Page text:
Teresa Margolles @ GSS, 8 May-30 Jun
One of Mexico’s foremost artists, Teresa Margolles’ show at Glasgow Sculpture Studios concludes her five-month residency in the city. Ciudad Juárez, a city notorious for its horrific violence, rape and drug trafficking, is Margolles’ home and her source material. Just reading about her art takes a strong stomach. In a typical work, she took water from the morgue used to wash the murder victims from Mexico’s drug wars and had their relatives mop the gallery floor with it.
Here she focuses on the London riots last summer – an unusual period of social unrest for the UK, but perhaps less remarkable to someone hardened to the brutality of daily existence in Juárez. In the unsoiled, pristine whiteness of GSS’ new premises, the work could have been shocking or repulsive – foreign matter dirtying the gallery. Instead, you find a single diamond in a case and a phrase carved into the wall: 'A diamond for the crown.'
Following the riots, Margolles collected burnt detritus from streets and had it turned into a diamond. With the text on the wall, there’s no mistaking her implication: capitalism. But it’s difficult to conjure memories of that time. The gallery seems sealed off from life and the subject almost erased from the work. Next door, Luis Alvarado’s photographs of 1960s-80s Juárez portray a culture of vibrancy, people and celebration – a humanity absent from these works.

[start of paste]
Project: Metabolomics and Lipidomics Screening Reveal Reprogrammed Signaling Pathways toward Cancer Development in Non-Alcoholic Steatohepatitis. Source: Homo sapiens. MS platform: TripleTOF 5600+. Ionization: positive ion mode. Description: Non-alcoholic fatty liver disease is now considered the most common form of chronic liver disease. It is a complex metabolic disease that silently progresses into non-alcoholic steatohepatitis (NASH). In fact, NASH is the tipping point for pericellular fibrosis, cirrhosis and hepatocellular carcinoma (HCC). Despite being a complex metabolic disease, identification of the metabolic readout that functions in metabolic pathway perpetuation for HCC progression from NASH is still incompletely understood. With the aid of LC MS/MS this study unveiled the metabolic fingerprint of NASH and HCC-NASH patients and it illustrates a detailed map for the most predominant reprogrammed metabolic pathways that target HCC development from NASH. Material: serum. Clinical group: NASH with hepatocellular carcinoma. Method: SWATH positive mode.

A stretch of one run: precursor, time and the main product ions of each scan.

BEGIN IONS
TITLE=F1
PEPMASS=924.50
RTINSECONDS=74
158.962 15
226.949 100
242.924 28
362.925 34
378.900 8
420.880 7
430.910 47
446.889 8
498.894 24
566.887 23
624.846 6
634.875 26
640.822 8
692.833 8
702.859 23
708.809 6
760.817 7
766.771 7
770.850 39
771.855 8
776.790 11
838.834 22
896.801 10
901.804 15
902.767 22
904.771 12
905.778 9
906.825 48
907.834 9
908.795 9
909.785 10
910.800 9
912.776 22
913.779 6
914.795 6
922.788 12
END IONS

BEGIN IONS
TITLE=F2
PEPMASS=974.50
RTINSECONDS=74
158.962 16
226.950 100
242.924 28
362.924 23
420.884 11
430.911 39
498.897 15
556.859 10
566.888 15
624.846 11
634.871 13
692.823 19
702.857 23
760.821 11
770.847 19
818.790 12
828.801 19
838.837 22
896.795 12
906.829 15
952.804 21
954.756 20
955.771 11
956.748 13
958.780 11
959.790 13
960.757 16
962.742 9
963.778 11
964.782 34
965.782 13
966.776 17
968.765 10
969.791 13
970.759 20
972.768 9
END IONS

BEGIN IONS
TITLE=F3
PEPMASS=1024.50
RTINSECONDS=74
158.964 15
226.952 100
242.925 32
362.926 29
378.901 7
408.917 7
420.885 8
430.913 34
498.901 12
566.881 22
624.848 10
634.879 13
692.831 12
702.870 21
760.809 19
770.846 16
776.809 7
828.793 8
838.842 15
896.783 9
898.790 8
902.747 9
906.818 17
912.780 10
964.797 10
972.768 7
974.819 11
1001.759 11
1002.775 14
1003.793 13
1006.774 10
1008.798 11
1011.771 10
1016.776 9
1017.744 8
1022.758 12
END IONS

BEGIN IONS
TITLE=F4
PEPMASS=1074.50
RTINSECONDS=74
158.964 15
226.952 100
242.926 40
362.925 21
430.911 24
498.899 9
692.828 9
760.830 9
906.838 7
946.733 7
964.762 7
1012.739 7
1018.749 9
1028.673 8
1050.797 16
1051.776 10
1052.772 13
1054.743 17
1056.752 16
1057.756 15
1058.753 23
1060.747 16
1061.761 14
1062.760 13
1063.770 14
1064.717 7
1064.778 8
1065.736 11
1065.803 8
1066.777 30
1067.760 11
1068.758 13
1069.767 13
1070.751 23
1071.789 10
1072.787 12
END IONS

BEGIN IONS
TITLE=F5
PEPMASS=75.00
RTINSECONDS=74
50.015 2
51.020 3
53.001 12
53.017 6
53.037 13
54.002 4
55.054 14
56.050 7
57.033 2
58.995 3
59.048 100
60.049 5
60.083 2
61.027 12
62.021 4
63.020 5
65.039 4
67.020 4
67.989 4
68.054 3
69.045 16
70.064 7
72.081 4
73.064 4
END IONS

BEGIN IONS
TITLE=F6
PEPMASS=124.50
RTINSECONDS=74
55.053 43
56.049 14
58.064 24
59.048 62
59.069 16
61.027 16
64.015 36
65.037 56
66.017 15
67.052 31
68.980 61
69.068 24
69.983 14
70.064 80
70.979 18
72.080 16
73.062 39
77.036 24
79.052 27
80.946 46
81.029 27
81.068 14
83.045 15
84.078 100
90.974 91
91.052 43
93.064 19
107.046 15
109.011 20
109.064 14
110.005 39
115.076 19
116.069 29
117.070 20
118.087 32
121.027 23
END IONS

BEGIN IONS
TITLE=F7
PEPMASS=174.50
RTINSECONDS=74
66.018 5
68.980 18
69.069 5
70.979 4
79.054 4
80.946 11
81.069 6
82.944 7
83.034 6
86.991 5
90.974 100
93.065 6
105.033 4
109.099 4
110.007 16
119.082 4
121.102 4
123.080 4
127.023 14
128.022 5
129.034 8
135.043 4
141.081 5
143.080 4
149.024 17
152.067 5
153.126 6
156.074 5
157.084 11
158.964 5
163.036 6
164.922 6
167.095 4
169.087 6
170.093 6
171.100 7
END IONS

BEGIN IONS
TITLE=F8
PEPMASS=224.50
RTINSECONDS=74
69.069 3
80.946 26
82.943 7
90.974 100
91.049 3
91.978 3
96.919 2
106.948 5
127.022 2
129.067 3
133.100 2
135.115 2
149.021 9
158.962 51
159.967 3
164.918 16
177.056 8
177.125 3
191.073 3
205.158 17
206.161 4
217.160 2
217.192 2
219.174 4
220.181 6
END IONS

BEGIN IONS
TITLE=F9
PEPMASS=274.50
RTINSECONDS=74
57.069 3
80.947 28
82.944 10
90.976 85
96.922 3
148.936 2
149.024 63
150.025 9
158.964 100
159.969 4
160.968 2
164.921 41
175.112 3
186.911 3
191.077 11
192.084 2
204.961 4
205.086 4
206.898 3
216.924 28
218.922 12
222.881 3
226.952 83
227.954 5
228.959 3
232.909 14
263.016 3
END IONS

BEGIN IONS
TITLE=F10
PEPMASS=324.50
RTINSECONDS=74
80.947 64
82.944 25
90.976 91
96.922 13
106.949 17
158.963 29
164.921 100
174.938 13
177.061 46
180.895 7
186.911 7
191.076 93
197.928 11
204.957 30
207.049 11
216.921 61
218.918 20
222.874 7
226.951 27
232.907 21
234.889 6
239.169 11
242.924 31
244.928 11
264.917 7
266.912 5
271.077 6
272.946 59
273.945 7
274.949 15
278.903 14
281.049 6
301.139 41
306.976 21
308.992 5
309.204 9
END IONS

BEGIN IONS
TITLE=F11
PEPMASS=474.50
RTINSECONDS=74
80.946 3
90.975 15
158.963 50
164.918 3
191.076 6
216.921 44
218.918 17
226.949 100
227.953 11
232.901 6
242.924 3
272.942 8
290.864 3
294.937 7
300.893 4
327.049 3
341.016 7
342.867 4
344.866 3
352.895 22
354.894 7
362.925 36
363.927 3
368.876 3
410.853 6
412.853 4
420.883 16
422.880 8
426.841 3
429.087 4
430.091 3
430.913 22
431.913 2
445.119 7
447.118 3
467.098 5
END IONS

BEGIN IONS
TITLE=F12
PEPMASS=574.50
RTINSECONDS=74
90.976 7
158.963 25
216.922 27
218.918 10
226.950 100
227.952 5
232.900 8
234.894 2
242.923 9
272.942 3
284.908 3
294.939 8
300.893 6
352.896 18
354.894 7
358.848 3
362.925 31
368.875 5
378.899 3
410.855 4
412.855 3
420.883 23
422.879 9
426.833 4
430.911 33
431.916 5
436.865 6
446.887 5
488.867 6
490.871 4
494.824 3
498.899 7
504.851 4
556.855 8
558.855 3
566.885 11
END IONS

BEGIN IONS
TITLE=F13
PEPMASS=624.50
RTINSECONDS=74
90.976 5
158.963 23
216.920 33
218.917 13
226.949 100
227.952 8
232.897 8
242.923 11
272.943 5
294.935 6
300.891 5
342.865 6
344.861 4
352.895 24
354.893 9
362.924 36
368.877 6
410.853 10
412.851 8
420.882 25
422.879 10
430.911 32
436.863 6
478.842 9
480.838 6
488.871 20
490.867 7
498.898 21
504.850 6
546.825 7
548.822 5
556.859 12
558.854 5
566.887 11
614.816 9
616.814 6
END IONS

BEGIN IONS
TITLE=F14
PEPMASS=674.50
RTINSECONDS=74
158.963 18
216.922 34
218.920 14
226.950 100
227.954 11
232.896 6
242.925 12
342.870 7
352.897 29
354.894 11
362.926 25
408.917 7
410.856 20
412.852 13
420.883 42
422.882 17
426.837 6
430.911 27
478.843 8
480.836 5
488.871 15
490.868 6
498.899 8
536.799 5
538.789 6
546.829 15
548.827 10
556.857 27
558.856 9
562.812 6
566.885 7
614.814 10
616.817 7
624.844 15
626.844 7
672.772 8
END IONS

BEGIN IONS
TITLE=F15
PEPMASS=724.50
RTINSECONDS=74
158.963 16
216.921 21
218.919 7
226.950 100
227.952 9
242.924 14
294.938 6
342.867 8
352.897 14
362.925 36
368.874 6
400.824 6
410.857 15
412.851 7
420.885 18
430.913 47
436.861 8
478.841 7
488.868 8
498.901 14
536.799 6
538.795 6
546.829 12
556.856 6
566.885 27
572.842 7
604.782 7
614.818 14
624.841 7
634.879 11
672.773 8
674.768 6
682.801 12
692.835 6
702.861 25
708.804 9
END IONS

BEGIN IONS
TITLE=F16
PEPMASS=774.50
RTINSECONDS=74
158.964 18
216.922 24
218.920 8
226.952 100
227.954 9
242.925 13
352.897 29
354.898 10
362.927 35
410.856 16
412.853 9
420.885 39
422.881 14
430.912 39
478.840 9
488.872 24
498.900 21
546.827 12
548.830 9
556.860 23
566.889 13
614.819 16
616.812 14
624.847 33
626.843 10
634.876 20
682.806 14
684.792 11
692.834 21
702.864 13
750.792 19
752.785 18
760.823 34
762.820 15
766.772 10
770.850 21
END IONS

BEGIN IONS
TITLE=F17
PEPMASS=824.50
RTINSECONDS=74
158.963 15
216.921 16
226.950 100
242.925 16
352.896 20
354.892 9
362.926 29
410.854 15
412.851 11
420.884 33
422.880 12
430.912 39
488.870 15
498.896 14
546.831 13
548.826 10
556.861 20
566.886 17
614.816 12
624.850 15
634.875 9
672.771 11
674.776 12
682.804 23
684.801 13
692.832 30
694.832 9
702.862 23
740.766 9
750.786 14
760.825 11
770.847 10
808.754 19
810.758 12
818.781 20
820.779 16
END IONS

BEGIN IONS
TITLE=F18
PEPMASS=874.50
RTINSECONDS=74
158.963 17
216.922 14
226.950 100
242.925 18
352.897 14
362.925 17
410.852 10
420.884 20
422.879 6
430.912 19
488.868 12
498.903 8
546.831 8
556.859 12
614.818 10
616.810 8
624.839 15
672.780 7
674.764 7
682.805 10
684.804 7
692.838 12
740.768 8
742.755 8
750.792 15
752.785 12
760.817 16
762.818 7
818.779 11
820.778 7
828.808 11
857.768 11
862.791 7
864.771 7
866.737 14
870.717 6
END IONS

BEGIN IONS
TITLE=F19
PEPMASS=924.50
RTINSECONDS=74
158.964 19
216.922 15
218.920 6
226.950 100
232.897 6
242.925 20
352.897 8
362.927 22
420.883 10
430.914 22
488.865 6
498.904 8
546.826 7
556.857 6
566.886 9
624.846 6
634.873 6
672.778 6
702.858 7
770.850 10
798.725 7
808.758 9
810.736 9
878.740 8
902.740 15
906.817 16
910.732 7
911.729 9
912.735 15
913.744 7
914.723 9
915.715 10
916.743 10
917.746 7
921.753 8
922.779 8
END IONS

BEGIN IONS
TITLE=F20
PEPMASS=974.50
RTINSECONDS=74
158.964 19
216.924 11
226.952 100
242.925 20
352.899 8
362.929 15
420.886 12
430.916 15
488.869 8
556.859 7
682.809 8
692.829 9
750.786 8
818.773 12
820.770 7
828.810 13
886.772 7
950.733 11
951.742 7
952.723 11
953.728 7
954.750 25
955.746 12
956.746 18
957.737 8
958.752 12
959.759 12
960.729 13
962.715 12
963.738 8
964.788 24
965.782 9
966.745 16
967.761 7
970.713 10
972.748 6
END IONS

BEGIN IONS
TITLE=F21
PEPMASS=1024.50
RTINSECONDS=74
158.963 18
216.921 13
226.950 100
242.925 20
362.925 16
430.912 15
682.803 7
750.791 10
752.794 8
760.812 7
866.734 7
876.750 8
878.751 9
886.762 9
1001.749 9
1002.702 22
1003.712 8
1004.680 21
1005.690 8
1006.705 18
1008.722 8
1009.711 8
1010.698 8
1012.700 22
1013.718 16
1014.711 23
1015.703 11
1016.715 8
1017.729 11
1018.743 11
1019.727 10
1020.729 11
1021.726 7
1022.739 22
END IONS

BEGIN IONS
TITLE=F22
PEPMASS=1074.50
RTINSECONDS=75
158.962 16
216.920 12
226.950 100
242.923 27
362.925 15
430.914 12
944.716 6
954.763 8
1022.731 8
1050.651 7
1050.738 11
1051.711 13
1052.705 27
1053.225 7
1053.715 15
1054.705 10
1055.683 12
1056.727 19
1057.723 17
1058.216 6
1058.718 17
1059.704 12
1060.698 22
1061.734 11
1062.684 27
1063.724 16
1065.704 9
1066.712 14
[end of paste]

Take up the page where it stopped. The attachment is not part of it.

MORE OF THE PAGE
Up the road from the gallery is an offsite work – a billboard covered with fabric stained with dirt from Mexican crime scenes. Context apparently being integral to the work, you have to wonder what she thinks passers-by in Maryhill will make of it. While the power of her works in Mexico may stem from her integration with the local community, here her relation to the subject matter seems truly alien. [Jac Mantle]